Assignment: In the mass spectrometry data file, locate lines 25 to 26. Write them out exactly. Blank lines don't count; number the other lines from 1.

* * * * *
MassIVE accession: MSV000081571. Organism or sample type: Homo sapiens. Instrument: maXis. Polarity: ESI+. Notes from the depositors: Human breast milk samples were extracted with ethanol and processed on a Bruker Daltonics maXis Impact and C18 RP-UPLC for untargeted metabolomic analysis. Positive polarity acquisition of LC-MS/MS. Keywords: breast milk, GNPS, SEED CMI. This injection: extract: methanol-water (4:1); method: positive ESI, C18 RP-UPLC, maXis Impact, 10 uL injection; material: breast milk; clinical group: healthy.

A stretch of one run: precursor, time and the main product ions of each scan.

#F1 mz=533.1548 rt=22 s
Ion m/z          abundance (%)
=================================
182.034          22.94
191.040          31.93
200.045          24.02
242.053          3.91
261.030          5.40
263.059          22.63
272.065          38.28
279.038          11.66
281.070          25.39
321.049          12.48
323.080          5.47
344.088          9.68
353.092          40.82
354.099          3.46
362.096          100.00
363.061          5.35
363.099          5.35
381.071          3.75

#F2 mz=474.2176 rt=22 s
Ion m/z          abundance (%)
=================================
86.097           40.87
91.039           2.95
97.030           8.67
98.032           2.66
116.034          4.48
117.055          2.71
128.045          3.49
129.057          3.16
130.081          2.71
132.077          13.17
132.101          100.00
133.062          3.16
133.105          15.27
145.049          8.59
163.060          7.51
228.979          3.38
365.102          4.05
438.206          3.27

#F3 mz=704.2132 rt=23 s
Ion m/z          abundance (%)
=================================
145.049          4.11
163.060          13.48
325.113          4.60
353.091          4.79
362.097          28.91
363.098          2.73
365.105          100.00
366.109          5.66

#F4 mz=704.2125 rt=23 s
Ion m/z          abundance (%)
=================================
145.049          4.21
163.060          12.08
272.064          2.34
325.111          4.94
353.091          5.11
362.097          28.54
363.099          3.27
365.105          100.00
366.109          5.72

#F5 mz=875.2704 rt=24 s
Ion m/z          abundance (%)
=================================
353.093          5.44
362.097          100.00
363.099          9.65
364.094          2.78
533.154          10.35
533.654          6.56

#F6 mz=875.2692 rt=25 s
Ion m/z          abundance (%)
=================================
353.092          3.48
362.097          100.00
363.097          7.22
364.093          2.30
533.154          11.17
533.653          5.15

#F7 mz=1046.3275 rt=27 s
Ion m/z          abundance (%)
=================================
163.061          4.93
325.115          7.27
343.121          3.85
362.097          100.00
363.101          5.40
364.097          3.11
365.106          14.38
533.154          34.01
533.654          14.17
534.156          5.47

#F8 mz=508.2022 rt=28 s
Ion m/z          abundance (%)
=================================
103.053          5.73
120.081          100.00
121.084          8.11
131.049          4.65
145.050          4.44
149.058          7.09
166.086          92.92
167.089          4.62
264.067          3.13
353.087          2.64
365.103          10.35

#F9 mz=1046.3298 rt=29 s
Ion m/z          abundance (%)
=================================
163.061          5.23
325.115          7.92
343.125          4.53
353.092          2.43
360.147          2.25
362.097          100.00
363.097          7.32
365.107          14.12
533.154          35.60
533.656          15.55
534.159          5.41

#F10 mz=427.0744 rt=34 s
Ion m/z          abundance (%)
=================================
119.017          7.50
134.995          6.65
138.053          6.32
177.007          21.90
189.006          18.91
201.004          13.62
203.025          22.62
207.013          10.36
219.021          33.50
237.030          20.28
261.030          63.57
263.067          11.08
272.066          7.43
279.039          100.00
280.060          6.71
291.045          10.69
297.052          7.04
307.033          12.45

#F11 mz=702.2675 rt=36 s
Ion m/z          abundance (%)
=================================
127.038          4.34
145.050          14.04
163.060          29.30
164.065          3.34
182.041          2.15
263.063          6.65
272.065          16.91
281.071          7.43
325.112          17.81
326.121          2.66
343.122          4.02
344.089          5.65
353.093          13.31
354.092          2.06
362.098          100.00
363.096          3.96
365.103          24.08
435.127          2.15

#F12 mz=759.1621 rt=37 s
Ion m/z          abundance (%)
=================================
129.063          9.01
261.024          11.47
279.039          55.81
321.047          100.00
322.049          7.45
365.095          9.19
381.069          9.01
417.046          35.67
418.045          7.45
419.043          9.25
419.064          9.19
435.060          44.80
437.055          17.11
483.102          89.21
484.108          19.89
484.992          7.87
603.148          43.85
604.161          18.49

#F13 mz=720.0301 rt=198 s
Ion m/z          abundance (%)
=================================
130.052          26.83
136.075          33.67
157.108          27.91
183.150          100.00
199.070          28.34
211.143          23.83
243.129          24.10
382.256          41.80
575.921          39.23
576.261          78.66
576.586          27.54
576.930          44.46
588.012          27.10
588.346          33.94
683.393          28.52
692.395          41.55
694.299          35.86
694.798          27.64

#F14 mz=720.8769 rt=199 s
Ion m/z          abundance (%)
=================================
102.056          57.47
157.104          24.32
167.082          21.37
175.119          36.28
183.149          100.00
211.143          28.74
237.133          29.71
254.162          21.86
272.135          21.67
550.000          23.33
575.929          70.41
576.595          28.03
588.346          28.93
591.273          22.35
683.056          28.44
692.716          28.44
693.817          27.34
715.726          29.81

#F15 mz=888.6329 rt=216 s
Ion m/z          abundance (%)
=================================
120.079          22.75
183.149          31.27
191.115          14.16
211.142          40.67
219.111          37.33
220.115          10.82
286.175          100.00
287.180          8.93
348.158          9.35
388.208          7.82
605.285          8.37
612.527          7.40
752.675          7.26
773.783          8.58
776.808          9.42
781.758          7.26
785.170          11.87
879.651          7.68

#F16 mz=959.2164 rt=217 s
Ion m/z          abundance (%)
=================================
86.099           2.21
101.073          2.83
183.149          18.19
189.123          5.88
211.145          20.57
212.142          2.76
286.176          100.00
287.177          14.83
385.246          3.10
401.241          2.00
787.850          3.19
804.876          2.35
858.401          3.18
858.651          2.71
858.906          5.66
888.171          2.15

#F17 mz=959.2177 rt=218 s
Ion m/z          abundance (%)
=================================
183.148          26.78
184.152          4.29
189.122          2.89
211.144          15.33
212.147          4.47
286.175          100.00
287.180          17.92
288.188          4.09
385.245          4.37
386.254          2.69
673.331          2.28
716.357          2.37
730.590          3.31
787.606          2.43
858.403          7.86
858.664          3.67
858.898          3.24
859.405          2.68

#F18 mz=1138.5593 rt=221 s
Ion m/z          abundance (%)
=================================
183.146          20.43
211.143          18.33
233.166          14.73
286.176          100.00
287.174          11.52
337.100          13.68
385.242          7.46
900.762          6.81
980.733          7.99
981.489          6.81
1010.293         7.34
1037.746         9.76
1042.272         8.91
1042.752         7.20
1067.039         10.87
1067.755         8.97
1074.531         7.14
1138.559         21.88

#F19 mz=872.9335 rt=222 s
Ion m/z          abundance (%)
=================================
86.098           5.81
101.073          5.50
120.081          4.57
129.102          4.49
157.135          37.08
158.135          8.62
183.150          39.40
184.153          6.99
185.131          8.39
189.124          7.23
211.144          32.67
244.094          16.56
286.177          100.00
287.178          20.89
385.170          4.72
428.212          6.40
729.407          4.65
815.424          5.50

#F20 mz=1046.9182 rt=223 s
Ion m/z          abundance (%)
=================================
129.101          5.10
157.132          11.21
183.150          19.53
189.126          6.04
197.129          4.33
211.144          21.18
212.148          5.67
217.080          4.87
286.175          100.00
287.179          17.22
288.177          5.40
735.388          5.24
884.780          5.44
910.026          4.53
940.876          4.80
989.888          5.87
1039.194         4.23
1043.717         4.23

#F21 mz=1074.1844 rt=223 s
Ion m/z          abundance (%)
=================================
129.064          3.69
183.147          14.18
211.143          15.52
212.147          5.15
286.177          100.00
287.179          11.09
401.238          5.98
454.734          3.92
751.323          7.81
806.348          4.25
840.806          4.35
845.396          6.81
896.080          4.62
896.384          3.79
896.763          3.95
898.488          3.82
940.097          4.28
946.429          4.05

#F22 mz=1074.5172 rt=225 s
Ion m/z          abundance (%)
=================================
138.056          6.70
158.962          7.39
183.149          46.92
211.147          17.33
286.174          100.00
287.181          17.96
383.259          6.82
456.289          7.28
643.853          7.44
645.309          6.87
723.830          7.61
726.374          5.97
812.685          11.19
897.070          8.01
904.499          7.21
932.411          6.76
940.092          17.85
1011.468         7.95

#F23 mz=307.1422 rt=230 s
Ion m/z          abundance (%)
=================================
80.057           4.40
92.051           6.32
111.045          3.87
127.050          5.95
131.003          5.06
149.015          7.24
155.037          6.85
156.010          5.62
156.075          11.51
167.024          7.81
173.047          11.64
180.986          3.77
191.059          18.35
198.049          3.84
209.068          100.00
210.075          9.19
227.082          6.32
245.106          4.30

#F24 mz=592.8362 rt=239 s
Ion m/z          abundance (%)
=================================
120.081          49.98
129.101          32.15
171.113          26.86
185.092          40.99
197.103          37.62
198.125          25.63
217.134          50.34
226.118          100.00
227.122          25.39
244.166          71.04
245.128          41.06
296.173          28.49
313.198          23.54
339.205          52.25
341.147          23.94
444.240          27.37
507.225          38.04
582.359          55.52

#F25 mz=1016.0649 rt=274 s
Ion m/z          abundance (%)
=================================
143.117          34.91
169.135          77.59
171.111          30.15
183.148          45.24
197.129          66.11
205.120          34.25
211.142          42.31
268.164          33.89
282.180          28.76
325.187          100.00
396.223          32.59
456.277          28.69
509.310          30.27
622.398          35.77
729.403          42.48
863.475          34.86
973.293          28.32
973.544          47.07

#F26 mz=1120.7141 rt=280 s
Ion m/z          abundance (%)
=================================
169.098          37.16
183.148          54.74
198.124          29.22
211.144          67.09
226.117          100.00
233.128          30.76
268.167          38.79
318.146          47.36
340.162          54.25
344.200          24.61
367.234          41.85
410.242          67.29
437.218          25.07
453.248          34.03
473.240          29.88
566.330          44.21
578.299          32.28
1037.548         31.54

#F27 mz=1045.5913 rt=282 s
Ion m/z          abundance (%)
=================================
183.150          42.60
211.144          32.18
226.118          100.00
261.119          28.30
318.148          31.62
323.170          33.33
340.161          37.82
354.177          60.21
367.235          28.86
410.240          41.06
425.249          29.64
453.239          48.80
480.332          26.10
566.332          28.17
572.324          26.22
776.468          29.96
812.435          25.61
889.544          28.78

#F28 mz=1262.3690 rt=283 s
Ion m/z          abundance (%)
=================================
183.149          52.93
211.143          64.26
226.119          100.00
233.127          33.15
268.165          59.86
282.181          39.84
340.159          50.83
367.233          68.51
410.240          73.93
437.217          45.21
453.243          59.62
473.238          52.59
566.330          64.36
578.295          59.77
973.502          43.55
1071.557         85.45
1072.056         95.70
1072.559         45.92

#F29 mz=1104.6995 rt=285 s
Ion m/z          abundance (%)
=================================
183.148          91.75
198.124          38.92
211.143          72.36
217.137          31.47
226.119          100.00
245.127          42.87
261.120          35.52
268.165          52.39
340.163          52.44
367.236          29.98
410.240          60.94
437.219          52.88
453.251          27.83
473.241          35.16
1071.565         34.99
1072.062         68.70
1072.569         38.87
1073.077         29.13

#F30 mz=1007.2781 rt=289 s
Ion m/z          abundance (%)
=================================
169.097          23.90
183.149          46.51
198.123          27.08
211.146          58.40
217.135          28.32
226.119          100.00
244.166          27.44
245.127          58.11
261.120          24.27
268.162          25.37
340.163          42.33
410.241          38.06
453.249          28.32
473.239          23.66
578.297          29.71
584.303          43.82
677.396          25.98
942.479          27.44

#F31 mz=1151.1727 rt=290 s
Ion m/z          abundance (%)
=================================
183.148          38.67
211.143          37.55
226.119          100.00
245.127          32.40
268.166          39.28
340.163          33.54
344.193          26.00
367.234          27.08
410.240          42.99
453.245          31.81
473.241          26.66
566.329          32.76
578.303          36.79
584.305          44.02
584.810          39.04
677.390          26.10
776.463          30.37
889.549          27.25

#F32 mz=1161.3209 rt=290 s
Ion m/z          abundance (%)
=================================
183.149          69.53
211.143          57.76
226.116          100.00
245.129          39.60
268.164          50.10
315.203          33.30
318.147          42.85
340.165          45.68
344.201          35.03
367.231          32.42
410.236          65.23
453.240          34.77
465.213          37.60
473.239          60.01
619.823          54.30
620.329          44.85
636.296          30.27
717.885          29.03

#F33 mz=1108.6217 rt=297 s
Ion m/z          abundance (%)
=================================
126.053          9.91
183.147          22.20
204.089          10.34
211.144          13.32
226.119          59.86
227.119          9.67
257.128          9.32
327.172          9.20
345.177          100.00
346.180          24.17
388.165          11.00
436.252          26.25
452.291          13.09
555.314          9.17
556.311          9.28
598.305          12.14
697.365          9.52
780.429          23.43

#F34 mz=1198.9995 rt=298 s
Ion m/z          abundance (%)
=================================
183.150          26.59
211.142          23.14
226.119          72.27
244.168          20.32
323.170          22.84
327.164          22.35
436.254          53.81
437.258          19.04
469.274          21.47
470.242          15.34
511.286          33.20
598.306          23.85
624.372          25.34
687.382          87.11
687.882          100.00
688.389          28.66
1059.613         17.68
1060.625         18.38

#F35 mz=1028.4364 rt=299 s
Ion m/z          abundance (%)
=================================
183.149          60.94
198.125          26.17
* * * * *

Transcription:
Ion m/z          abundance (%)
=================================